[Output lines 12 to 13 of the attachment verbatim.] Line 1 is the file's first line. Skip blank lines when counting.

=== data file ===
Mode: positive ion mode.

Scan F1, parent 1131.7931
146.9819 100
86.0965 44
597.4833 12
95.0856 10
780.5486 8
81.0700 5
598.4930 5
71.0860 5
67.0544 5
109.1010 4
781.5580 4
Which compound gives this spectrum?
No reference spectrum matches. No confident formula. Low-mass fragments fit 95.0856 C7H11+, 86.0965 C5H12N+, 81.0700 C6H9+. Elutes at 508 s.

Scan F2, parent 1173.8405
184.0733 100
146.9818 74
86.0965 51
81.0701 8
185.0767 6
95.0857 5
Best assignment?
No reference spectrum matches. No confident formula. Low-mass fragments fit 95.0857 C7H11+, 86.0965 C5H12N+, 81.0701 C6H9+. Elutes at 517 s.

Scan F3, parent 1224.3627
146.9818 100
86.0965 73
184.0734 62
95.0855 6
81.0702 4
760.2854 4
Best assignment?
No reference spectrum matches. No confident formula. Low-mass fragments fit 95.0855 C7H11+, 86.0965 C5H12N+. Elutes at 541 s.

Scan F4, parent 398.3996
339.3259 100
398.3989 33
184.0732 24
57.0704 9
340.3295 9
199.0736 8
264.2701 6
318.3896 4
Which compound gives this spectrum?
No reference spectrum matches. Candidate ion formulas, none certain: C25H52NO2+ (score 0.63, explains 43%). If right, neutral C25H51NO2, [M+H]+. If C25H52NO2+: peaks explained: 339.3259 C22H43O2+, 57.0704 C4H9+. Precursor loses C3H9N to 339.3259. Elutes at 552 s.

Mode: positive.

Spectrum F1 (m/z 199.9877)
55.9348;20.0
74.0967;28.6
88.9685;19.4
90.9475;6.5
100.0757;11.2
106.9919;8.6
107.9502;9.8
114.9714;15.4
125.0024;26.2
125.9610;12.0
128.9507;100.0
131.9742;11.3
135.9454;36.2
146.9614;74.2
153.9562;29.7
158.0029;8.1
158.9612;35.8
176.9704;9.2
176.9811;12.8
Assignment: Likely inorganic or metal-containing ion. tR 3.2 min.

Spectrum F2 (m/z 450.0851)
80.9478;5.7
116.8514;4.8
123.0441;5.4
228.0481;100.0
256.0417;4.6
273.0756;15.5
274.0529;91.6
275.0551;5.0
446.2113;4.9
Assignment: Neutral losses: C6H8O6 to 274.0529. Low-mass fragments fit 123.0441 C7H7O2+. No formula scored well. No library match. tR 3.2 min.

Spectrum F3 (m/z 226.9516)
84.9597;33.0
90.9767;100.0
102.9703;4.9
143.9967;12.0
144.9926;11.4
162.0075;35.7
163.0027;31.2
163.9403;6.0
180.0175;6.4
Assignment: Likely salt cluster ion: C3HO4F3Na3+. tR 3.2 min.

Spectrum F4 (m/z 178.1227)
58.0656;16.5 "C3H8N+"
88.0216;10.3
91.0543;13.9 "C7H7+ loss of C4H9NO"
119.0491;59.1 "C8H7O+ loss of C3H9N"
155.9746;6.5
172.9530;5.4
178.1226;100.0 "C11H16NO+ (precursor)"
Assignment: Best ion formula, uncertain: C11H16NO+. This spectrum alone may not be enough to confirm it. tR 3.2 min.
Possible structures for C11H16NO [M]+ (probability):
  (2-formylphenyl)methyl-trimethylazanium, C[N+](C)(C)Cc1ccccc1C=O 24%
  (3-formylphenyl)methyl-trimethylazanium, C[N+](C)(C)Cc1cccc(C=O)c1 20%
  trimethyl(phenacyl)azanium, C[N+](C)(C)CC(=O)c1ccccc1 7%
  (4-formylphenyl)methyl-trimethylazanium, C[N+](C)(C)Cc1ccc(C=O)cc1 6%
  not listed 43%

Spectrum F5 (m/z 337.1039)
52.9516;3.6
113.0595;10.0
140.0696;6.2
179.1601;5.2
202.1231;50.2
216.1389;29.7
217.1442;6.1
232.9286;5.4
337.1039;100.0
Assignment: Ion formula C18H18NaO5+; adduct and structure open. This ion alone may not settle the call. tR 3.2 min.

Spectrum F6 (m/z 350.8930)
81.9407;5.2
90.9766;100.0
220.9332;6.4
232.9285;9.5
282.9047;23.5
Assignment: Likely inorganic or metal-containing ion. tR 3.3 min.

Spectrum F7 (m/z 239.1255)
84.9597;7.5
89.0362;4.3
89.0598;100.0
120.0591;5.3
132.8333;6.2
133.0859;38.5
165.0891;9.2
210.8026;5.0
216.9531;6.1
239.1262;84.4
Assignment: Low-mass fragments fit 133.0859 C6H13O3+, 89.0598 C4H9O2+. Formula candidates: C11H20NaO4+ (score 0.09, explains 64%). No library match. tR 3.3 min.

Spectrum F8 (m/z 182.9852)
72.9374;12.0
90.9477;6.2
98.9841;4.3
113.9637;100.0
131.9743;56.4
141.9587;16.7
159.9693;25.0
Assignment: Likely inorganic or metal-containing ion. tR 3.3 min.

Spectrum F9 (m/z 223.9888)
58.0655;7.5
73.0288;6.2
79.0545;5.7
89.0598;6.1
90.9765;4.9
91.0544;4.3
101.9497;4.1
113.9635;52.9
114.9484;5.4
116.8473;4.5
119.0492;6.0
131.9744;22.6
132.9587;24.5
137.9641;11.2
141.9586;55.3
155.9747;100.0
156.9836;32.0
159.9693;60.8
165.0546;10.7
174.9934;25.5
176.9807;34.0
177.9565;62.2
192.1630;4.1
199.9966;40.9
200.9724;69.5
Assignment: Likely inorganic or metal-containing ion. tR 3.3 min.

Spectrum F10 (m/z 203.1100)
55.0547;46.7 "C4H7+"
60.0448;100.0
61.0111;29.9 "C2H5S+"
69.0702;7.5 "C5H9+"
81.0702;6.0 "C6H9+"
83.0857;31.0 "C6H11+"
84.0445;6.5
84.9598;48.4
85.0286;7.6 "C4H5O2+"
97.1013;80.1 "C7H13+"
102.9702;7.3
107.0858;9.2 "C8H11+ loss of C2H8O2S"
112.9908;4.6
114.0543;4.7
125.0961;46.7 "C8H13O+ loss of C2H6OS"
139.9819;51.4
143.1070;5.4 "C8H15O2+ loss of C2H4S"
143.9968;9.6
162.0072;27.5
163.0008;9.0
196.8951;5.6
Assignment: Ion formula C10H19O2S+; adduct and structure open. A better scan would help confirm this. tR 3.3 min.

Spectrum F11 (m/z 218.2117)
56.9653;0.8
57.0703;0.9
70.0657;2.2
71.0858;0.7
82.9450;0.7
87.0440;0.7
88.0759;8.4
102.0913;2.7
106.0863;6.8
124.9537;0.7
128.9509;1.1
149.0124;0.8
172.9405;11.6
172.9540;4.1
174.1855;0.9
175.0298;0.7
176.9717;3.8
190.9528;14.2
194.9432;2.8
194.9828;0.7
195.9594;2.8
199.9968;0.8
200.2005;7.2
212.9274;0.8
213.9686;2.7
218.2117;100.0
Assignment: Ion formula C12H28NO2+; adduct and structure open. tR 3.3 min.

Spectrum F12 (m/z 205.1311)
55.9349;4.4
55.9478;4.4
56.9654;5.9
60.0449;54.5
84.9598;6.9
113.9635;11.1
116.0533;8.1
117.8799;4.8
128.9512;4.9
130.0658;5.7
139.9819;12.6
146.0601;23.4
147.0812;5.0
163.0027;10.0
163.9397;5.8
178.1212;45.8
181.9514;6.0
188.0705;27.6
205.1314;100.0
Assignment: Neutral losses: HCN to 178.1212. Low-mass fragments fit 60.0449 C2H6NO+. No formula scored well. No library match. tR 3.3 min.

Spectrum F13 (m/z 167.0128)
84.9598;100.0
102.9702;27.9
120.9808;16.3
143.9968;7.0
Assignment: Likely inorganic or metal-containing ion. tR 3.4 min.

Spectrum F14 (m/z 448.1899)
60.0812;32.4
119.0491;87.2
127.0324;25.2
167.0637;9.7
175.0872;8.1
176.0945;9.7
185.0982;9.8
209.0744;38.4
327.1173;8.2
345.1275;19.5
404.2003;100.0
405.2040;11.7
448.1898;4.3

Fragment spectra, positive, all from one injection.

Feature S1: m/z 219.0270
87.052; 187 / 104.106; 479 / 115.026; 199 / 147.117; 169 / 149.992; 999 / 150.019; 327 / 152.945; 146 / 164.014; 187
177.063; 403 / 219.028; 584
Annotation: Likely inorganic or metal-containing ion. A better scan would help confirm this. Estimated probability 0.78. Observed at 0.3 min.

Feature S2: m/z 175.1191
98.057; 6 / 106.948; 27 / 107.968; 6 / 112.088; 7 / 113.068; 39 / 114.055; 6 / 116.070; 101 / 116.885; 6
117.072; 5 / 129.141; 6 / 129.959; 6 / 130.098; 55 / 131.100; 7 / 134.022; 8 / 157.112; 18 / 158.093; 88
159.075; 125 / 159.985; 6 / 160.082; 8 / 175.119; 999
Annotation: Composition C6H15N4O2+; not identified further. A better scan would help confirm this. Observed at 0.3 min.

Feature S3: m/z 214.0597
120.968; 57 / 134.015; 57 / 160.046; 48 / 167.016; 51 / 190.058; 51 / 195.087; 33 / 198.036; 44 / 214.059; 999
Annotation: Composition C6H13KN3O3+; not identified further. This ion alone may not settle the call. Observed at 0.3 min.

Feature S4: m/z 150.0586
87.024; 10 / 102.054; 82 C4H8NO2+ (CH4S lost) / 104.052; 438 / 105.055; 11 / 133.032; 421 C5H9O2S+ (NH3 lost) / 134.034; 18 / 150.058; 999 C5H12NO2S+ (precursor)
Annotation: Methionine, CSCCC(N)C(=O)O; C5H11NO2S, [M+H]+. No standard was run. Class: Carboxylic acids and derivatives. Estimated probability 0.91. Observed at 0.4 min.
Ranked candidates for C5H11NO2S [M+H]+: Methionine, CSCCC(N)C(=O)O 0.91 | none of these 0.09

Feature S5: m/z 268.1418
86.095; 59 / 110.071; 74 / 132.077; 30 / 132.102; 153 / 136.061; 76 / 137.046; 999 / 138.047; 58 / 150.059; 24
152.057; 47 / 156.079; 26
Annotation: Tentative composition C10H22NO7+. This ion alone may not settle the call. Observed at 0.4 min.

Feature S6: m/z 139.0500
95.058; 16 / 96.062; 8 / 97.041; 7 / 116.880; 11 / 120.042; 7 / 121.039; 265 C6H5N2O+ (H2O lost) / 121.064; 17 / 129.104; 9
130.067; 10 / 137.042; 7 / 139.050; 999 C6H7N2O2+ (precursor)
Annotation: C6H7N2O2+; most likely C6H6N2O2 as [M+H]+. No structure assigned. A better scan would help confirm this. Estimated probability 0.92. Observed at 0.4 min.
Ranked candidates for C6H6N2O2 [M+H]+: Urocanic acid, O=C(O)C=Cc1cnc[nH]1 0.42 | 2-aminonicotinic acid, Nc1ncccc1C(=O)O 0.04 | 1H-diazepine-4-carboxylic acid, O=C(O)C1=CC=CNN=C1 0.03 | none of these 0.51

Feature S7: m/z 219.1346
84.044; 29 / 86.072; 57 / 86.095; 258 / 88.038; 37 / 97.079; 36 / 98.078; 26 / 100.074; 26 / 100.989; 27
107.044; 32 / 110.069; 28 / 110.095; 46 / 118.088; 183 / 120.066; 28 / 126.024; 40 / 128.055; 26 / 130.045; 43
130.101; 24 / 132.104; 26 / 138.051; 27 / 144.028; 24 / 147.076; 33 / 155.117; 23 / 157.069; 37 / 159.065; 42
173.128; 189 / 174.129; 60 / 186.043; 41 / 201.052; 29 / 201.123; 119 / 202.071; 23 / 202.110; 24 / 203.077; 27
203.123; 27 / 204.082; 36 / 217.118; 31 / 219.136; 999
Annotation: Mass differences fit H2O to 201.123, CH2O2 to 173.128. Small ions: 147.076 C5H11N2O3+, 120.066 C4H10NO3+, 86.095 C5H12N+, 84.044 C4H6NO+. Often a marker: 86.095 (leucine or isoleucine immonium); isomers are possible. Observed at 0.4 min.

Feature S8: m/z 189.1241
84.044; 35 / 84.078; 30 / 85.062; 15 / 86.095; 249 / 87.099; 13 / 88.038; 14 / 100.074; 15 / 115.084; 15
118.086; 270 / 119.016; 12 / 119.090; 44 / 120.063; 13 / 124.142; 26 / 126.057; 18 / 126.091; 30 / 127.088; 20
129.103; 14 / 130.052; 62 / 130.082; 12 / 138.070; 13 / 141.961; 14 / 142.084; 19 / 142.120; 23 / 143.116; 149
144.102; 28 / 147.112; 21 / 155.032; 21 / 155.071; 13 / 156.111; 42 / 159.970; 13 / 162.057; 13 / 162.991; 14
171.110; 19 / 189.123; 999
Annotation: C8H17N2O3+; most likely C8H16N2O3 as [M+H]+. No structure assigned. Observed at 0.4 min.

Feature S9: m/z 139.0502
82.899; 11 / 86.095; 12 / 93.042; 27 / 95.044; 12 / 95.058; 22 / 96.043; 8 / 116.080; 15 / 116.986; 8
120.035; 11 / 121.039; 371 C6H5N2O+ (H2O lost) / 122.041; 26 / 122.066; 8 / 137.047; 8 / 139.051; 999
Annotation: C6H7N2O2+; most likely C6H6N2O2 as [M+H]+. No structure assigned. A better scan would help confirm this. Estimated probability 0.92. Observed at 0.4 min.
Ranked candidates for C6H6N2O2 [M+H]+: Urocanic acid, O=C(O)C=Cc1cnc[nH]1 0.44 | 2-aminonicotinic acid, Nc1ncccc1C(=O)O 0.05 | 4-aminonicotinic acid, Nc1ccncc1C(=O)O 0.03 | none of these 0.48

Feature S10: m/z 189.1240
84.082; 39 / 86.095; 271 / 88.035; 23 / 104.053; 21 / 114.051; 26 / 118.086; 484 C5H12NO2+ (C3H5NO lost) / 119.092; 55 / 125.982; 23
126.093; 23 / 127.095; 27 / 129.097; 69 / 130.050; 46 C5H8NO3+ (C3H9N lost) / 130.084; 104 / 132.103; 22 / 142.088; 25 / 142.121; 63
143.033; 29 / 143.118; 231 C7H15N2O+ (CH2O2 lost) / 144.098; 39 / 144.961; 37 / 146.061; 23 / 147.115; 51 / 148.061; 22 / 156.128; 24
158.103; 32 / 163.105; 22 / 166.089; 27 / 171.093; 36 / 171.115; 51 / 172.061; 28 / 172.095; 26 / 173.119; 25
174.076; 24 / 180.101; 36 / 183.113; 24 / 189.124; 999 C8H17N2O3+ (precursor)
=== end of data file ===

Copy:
109.1010 4
781.5580 4